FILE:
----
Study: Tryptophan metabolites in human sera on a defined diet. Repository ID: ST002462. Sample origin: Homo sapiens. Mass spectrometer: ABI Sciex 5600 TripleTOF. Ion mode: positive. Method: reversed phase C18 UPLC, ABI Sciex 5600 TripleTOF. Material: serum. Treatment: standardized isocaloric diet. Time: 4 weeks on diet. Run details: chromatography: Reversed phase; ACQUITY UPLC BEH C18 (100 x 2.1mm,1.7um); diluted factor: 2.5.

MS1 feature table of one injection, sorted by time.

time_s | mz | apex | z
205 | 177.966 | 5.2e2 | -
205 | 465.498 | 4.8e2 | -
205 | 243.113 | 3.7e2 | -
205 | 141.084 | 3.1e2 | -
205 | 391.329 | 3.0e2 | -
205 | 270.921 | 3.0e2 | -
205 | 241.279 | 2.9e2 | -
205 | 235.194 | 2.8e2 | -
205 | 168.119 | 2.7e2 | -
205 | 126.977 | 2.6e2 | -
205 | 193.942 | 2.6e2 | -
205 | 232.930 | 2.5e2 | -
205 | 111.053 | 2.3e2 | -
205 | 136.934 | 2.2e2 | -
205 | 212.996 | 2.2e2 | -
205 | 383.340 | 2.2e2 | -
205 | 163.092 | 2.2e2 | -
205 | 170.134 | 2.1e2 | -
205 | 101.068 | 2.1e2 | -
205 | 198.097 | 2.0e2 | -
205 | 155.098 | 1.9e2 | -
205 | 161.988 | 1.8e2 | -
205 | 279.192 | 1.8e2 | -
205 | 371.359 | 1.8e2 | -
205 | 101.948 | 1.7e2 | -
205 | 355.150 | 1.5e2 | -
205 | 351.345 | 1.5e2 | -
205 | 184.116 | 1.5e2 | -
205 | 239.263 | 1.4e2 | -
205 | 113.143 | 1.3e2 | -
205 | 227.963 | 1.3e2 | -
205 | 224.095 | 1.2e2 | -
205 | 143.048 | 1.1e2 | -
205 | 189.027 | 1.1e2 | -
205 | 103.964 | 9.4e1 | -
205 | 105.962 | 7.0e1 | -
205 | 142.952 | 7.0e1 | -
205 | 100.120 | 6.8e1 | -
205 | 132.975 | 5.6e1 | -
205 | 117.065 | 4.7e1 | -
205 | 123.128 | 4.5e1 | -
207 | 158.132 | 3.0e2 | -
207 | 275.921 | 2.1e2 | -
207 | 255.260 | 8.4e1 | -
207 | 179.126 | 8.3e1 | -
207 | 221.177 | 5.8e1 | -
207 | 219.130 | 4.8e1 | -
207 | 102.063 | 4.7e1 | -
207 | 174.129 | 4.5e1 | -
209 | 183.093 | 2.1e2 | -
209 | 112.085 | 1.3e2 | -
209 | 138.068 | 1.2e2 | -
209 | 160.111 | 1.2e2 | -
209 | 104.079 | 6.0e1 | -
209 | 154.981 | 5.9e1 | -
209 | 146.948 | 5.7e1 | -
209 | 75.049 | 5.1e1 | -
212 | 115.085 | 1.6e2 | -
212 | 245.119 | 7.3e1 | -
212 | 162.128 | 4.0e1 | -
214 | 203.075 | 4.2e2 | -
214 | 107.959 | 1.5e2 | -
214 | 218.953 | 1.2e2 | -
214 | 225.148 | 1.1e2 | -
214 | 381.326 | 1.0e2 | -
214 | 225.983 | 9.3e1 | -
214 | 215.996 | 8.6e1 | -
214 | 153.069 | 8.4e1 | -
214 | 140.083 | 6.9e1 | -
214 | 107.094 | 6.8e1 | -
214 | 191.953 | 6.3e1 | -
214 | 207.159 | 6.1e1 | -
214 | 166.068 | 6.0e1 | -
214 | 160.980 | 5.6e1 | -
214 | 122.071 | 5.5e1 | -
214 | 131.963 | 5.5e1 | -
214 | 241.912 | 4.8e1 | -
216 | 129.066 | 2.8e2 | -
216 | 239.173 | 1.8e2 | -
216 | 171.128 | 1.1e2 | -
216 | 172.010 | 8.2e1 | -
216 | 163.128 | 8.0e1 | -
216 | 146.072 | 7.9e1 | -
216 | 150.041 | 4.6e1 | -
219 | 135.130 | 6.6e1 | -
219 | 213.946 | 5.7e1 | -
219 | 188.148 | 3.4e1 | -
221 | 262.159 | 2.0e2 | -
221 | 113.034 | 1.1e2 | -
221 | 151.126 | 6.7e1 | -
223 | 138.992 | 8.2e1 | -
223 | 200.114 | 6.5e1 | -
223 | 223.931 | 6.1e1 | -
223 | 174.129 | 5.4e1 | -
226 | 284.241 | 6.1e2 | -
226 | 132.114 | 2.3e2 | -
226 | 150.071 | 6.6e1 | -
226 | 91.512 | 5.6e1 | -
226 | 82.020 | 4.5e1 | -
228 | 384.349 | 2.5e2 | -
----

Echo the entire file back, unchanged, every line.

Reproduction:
Study: Tryptophan metabolites in human sera on a defined diet. Repository ID: ST002462. Sample origin: Homo sapiens. Mass spectrometer: ABI Sciex 5600 TripleTOF. Ion mode: positive. Method: reversed phase C18 UPLC, ABI Sciex 5600 TripleTOF. Material: serum. Treatment: standardized isocaloric diet. Time: 4 weeks on diet. Run details: chromatography: Reversed phase; ACQUITY UPLC BEH C18 (100 x 2.1mm,1.7um); diluted factor: 2.5.

MS1 feature table of one injection, sorted by time.

time_s | mz | apex | z
205 | 177.966 | 5.2e2 | -
205 | 465.498 | 4.8e2 | -
205 | 243.113 | 3.7e2 | -
205 | 141.084 | 3.1e2 | -
205 | 391.329 | 3.0e2 | -
205 | 270.921 | 3.0e2 | -
205 | 241.279 | 2.9e2 | -
205 | 235.194 | 2.8e2 | -
205 | 168.119 | 2.7e2 | -
205 | 126.977 | 2.6e2 | -
205 | 193.942 | 2.6e2 | -
205 | 232.930 | 2.5e2 | -
205 | 111.053 | 2.3e2 | -
205 | 136.934 | 2.2e2 | -
205 | 212.996 | 2.2e2 | -
205 | 383.340 | 2.2e2 | -
205 | 163.092 | 2.2e2 | -
205 | 170.134 | 2.1e2 | -
205 | 101.068 | 2.1e2 | -
205 | 198.097 | 2.0e2 | -
205 | 155.098 | 1.9e2 | -
205 | 161.988 | 1.8e2 | -
205 | 279.192 | 1.8e2 | -
205 | 371.359 | 1.8e2 | -
205 | 101.948 | 1.7e2 | -
205 | 355.150 | 1.5e2 | -
205 | 351.345 | 1.5e2 | -
205 | 184.116 | 1.5e2 | -
205 | 239.263 | 1.4e2 | -
205 | 113.143 | 1.3e2 | -
205 | 227.963 | 1.3e2 | -
205 | 224.095 | 1.2e2 | -
205 | 143.048 | 1.1e2 | -
205 | 189.027 | 1.1e2 | -
205 | 103.964 | 9.4e1 | -
205 | 105.962 | 7.0e1 | -
205 | 142.952 | 7.0e1 | -
205 | 100.120 | 6.8e1 | -
205 | 132.975 | 5.6e1 | -
205 | 117.065 | 4.7e1 | -
205 | 123.128 | 4.5e1 | -
207 | 158.132 | 3.0e2 | -
207 | 275.921 | 2.1e2 | -
207 | 255.260 | 8.4e1 | -
207 | 179.126 | 8.3e1 | -
207 | 221.177 | 5.8e1 | -
207 | 219.130 | 4.8e1 | -
207 | 102.063 | 4.7e1 | -
207 | 174.129 | 4.5e1 | -
209 | 183.093 | 2.1e2 | -
209 | 112.085 | 1.3e2 | -
209 | 138.068 | 1.2e2 | -
209 | 160.111 | 1.2e2 | -
209 | 104.079 | 6.0e1 | -
209 | 154.981 | 5.9e1 | -
209 | 146.948 | 5.7e1 | -
209 | 75.049 | 5.1e1 | -
212 | 115.085 | 1.6e2 | -
212 | 245.119 | 7.3e1 | -
212 | 162.128 | 4.0e1 | -
214 | 203.075 | 4.2e2 | -
214 | 107.959 | 1.5e2 | -
214 | 218.953 | 1.2e2 | -
214 | 225.148 | 1.1e2 | -
214 | 381.326 | 1.0e2 | -
214 | 225.983 | 9.3e1 | -
214 | 215.996 | 8.6e1 | -
214 | 153.069 | 8.4e1 | -
214 | 140.083 | 6.9e1 | -
214 | 107.094 | 6.8e1 | -
214 | 191.953 | 6.3e1 | -
214 | 207.159 | 6.1e1 | -
214 | 166.068 | 6.0e1 | -
214 | 160.980 | 5.6e1 | -
214 | 122.071 | 5.5e1 | -
214 | 131.963 | 5.5e1 | -
214 | 241.912 | 4.8e1 | -
216 | 129.066 | 2.8e2 | -
216 | 239.173 | 1.8e2 | -
216 | 171.128 | 1.1e2 | -
216 | 172.010 | 8.2e1 | -
216 | 163.128 | 8.0e1 | -
216 | 146.072 | 7.9e1 | -
216 | 150.041 | 4.6e1 | -
219 | 135.130 | 6.6e1 | -
219 | 213.946 | 5.7e1 | -
219 | 188.148 | 3.4e1 | -
221 | 262.159 | 2.0e2 | -
221 | 113.034 | 1.1e2 | -
221 | 151.126 | 6.7e1 | -
223 | 138.992 | 8.2e1 | -
223 | 200.114 | 6.5e1 | -
223 | 223.931 | 6.1e1 | -
223 | 174.129 | 5.4e1 | -
226 | 284.241 | 6.1e2 | -
226 | 132.114 | 2.3e2 | -
226 | 150.071 | 6.6e1 | -
226 | 91.512 | 5.6e1 | -
226 | 82.020 | 4.5e1 | -
228 | 384.349 | 2.5e2 | -